Fat Loading and Endurance Athletes
Fat Loading and Endurance Athletes
Written by Linda Kees
Endurance Athletes, should you fat load?
As an endurance athlete, you want to take advantage of any “edge” you can get right?
Fatigue and impaired endurance performance can be caused by depletion of the body’s carb stores (muscle and liver glycogen and blood glucose), therefore, it makes sense to consume a carb-rich meal before exercise and continue to provide the body with carbs during exercise to improve performance. But……what if we could train the body to use fat stores instead of carbs?
Each pound of fat supplies 3,500 calories, while the total amount of glycogen stores in the liver and muscle only amount to 2,000 calories. If we could train our body to use the abundant fat stores and save our glycogen stores, in theory, we could delay fatigue, which, in turn, may improve our performance.
In order to burn more fat during exercise, we need to increase epinephrine and decrease insulin, which is naturally what happens when you exercise below 65 percent of your VO2 max. Once you hit above 85 percent of your VO2 max, your body prefers to use carbohydrate as the fuel source. Why, you ask? It’s very simple, your body can’t keep up with the energy demand and can convert stored carbs (glycogen) to energy much faster than it can fat.
The metabolism of most endurance athletes have an increased ability to use a higher percentage of fat during exercise as compared to a sedentary person. This allows the athlete to exercise longer and delay fatigue and glycogen depletion. In theory, fat adaptation should provide the greatest benefits for ultra-endurance athletes since they compete at lower VO2 max levels (about 65%) and durations over 4 hours. Since trained athletes can efficiently use stored fat, should they “fat load” and skip the “carbo load”?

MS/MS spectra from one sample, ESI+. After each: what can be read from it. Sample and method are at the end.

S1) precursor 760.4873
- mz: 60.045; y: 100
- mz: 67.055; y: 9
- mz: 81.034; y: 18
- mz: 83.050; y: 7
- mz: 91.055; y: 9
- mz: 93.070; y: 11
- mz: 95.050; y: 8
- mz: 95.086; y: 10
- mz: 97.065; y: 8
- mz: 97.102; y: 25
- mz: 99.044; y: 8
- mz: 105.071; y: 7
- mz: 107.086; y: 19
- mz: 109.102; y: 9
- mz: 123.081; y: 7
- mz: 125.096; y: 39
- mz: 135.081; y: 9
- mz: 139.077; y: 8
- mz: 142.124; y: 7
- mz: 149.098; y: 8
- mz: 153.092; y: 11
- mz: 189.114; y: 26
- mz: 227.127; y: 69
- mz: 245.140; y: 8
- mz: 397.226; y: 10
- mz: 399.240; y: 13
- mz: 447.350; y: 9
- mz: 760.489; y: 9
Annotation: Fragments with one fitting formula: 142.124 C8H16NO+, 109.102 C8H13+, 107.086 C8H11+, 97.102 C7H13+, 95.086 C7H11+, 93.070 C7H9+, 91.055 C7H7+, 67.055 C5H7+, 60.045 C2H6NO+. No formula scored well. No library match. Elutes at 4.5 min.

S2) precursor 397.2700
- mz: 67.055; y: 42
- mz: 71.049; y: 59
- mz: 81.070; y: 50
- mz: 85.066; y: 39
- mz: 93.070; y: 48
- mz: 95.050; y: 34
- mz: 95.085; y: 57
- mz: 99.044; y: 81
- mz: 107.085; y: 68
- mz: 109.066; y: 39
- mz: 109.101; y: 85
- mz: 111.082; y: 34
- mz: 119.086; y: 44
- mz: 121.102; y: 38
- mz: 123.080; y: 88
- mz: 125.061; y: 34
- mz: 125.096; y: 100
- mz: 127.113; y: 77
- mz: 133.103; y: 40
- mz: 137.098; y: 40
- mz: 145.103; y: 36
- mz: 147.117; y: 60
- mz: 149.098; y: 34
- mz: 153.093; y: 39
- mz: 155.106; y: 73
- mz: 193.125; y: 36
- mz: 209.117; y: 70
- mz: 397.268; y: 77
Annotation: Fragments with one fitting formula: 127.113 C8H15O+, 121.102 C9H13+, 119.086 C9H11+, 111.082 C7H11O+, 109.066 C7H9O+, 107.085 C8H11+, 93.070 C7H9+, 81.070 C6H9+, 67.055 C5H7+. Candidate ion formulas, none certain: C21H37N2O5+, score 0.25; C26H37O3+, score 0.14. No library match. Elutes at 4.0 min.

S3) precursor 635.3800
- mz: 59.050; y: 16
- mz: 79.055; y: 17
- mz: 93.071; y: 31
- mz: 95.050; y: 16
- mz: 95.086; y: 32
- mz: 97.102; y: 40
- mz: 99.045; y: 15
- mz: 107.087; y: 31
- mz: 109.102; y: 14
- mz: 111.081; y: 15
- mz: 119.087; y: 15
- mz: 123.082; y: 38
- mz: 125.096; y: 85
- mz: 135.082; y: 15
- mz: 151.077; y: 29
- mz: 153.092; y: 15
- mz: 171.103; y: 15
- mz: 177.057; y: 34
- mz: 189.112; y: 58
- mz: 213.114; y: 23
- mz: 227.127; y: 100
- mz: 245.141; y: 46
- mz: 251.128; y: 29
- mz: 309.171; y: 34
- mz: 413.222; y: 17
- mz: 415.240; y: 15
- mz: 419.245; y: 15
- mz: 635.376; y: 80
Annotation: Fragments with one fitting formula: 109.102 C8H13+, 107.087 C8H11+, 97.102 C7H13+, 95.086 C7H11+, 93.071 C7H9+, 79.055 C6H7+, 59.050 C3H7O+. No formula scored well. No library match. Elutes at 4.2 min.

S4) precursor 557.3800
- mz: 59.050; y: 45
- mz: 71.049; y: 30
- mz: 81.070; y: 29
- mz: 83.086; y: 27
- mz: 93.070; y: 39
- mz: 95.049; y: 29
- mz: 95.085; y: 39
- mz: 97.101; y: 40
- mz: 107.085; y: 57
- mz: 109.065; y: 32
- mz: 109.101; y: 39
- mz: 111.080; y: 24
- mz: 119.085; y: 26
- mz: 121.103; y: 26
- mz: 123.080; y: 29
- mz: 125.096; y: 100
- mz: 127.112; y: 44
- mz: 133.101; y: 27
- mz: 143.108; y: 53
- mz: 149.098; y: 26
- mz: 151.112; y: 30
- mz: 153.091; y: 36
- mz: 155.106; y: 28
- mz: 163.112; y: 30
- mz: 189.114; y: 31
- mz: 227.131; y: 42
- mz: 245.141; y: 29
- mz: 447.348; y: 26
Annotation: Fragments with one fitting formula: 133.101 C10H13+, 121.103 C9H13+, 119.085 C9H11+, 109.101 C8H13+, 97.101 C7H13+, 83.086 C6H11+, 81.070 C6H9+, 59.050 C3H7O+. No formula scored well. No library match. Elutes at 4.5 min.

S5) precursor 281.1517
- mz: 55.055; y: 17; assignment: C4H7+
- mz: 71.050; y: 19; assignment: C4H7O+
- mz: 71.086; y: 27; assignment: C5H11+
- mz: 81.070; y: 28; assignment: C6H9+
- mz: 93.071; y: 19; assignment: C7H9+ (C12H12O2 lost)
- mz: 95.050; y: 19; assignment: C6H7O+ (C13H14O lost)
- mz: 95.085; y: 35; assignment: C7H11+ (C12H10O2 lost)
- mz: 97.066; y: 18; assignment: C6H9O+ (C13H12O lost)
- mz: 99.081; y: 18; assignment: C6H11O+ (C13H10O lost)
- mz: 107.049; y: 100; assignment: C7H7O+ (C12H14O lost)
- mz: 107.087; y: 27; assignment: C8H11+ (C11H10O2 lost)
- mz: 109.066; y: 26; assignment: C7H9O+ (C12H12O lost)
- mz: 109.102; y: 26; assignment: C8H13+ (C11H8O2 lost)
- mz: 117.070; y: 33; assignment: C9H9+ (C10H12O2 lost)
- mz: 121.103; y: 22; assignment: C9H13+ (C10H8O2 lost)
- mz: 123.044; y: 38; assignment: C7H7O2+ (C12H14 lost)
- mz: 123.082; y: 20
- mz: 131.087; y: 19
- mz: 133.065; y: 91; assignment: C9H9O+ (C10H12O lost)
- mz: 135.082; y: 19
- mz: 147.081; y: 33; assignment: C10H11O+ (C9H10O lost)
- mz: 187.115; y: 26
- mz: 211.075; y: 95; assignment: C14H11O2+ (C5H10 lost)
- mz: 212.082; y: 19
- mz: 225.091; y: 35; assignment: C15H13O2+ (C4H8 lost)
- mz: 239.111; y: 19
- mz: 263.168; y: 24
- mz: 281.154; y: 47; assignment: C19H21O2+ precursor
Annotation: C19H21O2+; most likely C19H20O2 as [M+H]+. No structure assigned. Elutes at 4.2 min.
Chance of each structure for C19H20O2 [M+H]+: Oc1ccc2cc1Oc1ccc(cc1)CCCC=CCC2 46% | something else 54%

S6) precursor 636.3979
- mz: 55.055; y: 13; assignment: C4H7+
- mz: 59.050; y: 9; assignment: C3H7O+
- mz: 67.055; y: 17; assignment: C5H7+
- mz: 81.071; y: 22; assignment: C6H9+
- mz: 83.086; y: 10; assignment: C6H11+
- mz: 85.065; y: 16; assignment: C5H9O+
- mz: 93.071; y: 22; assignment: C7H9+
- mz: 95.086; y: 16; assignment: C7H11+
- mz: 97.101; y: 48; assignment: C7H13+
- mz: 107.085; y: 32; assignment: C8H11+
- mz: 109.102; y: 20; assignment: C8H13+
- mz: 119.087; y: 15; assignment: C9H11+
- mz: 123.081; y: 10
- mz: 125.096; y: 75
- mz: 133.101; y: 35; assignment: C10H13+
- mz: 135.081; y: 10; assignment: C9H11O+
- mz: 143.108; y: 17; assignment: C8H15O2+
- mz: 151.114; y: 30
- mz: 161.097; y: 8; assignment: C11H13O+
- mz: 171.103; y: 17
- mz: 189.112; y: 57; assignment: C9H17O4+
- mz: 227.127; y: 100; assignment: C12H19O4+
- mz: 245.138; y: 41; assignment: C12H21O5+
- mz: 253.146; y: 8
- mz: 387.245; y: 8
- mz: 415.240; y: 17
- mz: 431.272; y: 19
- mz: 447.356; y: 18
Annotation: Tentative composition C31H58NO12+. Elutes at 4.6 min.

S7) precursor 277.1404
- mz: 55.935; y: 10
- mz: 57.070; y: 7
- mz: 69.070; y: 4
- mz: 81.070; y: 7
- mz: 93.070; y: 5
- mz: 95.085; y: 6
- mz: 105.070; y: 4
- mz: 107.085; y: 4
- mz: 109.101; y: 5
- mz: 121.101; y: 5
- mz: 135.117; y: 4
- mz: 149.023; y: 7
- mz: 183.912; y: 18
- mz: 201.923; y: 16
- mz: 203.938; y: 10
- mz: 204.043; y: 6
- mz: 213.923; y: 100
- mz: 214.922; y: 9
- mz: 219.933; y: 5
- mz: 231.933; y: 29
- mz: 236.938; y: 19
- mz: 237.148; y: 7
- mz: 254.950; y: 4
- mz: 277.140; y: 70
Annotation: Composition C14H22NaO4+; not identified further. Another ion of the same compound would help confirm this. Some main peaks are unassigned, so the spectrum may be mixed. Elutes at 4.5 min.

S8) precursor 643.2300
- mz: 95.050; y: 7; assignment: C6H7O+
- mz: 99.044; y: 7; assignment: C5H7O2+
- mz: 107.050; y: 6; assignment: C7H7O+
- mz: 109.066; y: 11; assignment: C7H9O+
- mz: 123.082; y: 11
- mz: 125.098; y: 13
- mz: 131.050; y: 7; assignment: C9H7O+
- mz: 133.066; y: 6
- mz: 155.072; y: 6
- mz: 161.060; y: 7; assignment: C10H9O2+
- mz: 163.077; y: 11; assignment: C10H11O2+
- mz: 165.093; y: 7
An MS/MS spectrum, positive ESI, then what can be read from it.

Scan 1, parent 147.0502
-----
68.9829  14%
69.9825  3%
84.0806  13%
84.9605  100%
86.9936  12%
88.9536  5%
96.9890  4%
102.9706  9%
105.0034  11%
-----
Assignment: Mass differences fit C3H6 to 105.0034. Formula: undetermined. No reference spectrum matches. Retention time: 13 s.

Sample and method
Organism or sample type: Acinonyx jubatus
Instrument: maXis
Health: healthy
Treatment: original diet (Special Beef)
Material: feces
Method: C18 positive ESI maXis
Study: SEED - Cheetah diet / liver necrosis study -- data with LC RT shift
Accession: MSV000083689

Long-term Fat Loading: Several studies examined a high-fat diet (67-85%) vs. a high-carb diet (66-74%) for a time period of 2 weeks to 28 days and did find that the body used more fat to supply energy, but overall, did not improve performance except when VO2 max was <60% (most endurance athletes exercise at levels way above this). Long-term fat loading can also be detrimental to those athletes predisposed to high cholesterol levels and heart disease.
Short-term Fat Loading: Many studies have looked at the results of a five-day fat loading period (60-70% energy from fat) followed by one day of carb loading (10gm carb/kg) in trained athletes and performance. Although these studies showed that fat burning was significantly increased, it failed to show any benefit towards enhancing performance. In fact, one of the studies showed that fat adaptation may actually impair utilization of carbs when needs are high (higher VO2 max).
Endurance and ultra-endurance athletes can still gain an “edge”, but unfortunately, it will not be from fat-loading. Competitive moves at high intensities such as “breaking away”, pushing during an uphill stage and sprinting, all are fueled by carbohydrate, no matter how hard you train your body or what you eat. Fat loading and adaption appears to interfere with the ability to quickly convert carbs to energy and does not enhance endurance performance, therefore, there is no reason to use this strategy unless you are unable to give up your bacon, lard and pork rind habits.
Bottom line: stick with a high carbohydrate training diet to provide quick, accessible energy and healthy foods to fuel your ride!